As I approach the pass (now driving with my hazards on at about 25 mph), I start thinking this is insane…what am I thinking?? I took this sport up as a ‘fair weather’ kiter, and this is a scary white-out…
I promised myself when I learned to kiteboard in the water that I was not going to go out in light winds. Unfortunately, in the mountains, there are no exact wind meters and websites to check that will allow you to know what the wind is doing. Maybe there is somekind of wind dance to perform that would bring perfect winds???
I was shocked the first time I pulled the kite into the power zone and it just lifted me and my board so gently, sending me gliding across soft snow. It was surprisingly easy! I would say a hundred times easier than being in the water. The wind was only blowing 10-12mph so it was real mellow and that gave me the confidence to glide a decent way before ungracefully crashing the kite and attempting to switch directions.
OK, here’s my deal: I am 29 years old and have been snowboarding and surfing for about five years. I have been living in Colorado in the winters and the Outer Banks if North Carolina in the summers. I guess its only natural I attempt to get into the kite world. When I first saw kiteboarding I thought ‘whoa! That is f*ing cool!’ I was in Key West and was 21 years old. Almost nine years later (gosh that sounds like a decade!), I finally had the opportunity to try it out.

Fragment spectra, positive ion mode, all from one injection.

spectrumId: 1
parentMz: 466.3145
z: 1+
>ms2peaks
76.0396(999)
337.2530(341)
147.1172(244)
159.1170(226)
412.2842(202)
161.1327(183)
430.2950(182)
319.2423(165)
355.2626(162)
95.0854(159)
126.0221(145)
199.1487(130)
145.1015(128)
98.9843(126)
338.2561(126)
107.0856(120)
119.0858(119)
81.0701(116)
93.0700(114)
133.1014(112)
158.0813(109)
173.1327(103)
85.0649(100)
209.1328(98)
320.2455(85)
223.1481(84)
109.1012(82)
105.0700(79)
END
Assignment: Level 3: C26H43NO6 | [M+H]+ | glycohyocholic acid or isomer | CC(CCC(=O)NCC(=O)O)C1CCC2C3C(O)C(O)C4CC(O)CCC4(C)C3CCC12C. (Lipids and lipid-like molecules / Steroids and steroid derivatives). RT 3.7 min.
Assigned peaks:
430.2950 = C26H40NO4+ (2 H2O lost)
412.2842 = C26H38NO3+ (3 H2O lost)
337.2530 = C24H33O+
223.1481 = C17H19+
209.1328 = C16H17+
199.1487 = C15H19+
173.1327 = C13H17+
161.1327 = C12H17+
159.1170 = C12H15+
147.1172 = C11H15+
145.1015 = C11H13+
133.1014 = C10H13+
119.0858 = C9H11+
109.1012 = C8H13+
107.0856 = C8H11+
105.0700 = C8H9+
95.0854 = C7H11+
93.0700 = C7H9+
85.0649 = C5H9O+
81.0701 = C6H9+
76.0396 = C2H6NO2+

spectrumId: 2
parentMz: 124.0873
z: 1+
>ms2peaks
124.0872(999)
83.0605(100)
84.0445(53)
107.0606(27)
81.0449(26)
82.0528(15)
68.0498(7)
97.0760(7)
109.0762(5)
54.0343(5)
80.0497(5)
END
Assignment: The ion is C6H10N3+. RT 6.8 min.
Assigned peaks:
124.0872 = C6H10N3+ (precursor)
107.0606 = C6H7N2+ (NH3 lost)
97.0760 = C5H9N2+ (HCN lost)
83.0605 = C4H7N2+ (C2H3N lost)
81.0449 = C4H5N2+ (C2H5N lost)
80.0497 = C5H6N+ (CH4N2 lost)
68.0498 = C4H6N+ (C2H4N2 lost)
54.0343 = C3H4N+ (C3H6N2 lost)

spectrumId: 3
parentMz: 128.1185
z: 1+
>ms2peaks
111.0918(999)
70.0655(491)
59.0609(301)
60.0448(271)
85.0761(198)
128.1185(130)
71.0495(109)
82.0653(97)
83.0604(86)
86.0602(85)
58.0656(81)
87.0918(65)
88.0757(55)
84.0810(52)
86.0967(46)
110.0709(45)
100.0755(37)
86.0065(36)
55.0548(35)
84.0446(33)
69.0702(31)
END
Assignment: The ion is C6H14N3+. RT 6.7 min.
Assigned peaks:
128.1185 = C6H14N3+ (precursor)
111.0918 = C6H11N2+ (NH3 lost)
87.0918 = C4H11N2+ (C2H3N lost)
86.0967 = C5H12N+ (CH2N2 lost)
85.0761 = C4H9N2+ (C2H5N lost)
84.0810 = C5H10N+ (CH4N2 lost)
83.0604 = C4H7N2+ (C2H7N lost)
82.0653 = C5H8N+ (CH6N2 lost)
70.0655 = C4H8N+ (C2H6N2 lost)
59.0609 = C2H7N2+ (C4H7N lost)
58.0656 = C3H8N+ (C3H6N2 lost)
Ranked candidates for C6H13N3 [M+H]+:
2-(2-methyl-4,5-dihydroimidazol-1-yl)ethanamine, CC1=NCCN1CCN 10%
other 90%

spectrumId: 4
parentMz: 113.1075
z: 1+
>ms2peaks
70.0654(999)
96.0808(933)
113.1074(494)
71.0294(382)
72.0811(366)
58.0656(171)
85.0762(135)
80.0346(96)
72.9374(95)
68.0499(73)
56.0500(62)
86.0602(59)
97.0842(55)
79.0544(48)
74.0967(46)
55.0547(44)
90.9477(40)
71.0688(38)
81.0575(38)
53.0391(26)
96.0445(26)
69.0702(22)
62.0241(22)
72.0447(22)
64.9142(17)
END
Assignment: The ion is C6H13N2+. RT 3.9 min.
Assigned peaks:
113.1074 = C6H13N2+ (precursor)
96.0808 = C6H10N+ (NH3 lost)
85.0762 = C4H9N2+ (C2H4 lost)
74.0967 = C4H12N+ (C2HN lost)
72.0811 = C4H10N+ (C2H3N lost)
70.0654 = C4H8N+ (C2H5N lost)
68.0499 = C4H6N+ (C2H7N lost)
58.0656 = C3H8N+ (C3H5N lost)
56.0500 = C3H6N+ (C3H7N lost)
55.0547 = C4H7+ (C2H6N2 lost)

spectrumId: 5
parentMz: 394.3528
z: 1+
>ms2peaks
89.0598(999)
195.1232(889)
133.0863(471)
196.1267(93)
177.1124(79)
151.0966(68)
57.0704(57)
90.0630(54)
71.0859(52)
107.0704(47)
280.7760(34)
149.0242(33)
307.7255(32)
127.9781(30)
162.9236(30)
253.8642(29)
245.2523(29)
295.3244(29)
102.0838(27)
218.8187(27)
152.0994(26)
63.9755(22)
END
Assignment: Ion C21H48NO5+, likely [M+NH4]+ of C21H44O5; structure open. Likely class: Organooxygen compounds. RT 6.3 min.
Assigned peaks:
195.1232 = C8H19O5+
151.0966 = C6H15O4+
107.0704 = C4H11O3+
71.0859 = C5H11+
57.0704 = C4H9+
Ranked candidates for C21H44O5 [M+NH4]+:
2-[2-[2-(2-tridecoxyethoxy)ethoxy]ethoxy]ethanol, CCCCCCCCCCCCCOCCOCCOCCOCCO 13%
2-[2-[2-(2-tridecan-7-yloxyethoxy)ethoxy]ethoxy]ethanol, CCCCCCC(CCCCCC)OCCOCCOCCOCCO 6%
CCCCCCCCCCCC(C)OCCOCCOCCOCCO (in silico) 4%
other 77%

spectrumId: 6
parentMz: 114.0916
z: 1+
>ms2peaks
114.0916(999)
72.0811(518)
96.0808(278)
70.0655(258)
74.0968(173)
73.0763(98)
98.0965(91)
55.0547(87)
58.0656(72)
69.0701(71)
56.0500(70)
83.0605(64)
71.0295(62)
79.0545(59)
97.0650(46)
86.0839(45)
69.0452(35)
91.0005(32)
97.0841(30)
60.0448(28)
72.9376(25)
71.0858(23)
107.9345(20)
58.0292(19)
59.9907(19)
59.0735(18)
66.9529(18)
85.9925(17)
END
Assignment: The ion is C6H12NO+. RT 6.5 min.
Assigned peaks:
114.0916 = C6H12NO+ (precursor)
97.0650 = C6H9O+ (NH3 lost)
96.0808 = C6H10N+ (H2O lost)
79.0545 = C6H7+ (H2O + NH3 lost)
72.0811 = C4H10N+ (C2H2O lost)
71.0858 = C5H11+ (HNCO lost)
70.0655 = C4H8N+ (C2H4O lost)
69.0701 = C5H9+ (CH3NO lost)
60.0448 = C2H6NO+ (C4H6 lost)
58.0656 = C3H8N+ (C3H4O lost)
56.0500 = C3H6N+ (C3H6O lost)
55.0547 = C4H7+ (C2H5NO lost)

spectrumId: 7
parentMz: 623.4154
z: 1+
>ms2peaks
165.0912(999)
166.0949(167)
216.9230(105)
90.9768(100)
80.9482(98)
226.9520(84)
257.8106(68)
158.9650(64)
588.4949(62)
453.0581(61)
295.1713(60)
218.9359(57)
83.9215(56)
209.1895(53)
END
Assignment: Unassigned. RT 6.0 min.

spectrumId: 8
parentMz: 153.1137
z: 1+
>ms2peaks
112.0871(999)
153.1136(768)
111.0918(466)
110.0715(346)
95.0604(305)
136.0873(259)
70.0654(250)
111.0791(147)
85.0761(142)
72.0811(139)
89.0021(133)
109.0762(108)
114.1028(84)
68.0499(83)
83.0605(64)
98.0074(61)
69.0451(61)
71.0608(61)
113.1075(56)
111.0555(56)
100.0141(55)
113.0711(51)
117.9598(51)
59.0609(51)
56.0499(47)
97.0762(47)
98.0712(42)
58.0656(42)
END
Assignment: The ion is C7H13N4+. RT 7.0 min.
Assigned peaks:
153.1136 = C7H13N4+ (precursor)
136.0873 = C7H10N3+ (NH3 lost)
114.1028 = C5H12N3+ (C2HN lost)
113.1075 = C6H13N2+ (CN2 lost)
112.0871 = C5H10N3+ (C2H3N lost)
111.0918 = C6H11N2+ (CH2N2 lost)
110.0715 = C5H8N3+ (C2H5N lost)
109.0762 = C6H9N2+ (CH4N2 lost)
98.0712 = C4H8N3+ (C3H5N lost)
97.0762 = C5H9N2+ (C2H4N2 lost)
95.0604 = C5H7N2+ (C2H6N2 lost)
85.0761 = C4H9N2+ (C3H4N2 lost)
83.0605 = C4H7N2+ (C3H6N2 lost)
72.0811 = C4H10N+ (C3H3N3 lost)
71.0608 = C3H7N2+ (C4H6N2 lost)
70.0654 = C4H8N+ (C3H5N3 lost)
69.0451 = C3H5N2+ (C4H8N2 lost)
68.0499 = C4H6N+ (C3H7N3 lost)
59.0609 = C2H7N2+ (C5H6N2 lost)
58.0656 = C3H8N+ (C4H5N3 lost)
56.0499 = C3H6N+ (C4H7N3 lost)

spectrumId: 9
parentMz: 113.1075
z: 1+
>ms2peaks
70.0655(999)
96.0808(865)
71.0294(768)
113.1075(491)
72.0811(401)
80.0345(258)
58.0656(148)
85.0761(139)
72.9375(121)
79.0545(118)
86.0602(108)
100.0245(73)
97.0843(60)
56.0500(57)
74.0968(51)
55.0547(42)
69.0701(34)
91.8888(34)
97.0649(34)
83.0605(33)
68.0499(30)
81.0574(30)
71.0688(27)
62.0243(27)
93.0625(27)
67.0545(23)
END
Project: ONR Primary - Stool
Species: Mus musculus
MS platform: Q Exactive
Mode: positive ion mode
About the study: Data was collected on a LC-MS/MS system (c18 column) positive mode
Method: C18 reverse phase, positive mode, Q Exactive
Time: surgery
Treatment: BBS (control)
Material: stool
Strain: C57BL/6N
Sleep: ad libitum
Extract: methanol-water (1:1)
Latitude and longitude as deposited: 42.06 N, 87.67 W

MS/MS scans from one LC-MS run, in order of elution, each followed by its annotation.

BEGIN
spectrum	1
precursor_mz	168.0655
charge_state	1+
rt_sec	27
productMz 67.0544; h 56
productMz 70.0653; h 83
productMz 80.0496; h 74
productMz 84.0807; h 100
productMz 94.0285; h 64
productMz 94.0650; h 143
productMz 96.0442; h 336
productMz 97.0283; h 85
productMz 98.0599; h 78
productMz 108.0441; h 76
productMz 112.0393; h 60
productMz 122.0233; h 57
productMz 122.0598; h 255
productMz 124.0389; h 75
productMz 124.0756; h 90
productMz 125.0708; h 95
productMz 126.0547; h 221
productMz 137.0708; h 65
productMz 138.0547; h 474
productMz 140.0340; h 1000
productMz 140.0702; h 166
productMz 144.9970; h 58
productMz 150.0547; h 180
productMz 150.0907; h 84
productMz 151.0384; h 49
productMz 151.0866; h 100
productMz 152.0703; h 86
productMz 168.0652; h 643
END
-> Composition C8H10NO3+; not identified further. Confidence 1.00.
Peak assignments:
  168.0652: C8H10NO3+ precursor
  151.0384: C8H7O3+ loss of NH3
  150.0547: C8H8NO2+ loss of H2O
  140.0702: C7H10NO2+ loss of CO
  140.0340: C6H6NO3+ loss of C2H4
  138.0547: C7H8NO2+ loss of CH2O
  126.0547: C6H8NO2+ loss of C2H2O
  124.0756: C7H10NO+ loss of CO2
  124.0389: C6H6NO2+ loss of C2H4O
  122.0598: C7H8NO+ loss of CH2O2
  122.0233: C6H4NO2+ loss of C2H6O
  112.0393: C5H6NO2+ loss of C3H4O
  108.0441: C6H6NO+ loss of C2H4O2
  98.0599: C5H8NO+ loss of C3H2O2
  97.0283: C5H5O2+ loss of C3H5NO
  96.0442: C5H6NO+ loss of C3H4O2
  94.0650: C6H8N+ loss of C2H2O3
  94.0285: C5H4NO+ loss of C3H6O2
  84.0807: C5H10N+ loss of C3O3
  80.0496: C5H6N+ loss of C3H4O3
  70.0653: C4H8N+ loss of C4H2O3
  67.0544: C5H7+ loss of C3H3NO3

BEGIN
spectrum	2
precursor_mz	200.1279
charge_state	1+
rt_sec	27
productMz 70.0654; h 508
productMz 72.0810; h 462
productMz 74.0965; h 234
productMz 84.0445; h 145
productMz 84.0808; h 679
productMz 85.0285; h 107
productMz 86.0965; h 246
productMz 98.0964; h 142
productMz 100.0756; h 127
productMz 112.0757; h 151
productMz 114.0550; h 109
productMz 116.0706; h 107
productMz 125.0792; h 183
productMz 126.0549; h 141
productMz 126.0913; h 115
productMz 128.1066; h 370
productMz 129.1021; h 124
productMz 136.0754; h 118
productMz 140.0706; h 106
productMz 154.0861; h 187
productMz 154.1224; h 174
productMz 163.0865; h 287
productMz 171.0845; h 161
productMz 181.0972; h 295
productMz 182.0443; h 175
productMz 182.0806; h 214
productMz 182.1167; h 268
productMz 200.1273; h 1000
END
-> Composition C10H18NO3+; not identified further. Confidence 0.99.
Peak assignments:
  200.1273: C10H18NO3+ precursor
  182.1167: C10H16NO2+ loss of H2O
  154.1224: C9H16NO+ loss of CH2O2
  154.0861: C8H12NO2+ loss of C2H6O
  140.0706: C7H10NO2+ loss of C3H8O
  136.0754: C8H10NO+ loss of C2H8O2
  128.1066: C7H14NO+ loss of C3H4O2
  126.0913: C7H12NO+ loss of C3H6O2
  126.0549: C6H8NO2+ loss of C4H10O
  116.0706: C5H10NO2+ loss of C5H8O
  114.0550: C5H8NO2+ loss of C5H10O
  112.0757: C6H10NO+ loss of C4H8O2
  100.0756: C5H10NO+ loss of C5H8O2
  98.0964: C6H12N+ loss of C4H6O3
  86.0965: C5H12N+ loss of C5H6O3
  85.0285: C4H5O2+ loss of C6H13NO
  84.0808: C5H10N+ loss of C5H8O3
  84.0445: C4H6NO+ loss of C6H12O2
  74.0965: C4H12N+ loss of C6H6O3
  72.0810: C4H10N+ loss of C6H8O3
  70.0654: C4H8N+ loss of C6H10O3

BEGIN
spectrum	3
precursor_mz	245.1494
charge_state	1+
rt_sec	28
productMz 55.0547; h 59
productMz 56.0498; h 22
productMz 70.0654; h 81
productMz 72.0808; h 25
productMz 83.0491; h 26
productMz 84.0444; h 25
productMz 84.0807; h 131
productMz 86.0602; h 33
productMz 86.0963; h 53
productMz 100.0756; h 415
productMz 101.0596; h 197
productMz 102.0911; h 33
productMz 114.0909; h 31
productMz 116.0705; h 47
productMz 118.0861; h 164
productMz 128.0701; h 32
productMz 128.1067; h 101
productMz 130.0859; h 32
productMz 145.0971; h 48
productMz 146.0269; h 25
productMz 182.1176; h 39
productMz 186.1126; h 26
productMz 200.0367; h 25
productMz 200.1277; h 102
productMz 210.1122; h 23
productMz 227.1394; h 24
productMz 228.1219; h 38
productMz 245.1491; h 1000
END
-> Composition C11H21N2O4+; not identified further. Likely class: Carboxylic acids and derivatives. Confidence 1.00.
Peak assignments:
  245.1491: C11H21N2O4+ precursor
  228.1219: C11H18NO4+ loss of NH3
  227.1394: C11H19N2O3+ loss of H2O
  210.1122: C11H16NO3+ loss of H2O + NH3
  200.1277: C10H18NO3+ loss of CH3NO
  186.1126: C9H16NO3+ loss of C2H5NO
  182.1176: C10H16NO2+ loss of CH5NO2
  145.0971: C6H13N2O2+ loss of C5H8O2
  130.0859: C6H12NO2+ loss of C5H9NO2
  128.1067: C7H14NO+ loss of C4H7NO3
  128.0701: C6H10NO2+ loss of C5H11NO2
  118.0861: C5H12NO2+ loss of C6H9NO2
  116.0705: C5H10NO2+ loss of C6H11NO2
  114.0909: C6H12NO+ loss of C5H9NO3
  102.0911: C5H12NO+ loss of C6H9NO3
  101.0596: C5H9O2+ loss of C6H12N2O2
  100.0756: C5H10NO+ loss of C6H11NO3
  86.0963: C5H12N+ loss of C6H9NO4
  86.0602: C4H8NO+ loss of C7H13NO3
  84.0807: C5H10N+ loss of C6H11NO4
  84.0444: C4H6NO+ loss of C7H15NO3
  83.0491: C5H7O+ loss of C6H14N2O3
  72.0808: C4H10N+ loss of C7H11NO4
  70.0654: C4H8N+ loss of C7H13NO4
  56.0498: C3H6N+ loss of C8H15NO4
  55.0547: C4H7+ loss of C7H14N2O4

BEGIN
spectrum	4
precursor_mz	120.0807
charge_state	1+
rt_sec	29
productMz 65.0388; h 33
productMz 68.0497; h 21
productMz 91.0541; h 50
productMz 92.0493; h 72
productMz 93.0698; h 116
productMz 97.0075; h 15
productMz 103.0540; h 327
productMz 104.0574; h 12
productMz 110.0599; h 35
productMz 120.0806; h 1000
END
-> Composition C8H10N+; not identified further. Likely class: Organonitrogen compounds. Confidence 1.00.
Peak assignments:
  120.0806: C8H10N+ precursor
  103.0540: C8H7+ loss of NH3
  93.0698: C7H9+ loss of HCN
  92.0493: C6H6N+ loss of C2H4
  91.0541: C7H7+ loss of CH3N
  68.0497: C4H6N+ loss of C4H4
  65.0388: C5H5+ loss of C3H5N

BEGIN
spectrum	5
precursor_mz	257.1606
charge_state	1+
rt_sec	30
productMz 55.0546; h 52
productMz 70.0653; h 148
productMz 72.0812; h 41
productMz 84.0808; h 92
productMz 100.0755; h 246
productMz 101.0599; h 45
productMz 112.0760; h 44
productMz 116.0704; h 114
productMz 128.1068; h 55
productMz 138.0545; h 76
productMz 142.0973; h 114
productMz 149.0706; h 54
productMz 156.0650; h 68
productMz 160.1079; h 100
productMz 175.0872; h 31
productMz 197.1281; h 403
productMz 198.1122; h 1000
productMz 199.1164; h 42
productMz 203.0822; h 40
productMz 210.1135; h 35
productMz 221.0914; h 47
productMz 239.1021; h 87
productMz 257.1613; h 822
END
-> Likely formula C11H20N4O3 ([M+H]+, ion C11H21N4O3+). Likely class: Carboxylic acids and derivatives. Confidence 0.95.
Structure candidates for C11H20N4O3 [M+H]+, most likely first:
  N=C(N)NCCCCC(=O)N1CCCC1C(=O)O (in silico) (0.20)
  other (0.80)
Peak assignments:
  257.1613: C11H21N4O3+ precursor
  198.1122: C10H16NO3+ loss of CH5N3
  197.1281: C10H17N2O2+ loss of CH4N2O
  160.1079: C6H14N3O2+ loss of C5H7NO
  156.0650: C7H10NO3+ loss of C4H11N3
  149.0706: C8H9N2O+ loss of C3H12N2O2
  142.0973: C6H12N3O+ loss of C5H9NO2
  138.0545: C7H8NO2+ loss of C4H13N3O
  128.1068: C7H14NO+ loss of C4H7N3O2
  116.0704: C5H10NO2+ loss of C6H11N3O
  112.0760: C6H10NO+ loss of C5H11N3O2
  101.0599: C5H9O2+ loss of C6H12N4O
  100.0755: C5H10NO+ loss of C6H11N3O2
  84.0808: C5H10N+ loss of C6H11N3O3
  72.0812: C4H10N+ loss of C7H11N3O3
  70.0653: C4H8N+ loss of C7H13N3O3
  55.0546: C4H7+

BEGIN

Since this is a magazine about kiteboarding, you may be asking yourself, “WHAT IS A STAND UP PADLEBOARDING INSTRUCTIONAL GUIDE DOING HERE?” Over the past year, it has become very obvious to us that a great majority of our readers either already have their own stand up paddling equipment, have given it a try, or are interested in getting into this rapidly growing sport.
Why is this move called the Slim Chance? Because that’s your chance of pulling it off – slim! The Slim Chance (also known as a Front Mobe) is an inverted front roll with a backside 360. Master this one and you will be the envy of all others.
Getting into trouble is a part of kiteboarding. Every kiteboarder has either had or will have an OH SH!T moment and how you handle the situation will determine whether you pick yourself back up and continue your session, or find yourself in the back of an ambulance. We have compiled a list of the most common kitemares and how you should react when caught in that situation.
Every kiteboarder has been approached by someone on the beach and asked, “What’s that sport called? How much does it cost? Is it hard?” The first two questions are easy to answer: It’s called kiteboarding and it costs about $2000 to $2500 to get started. Is kiteboarding hard? Well, that depends.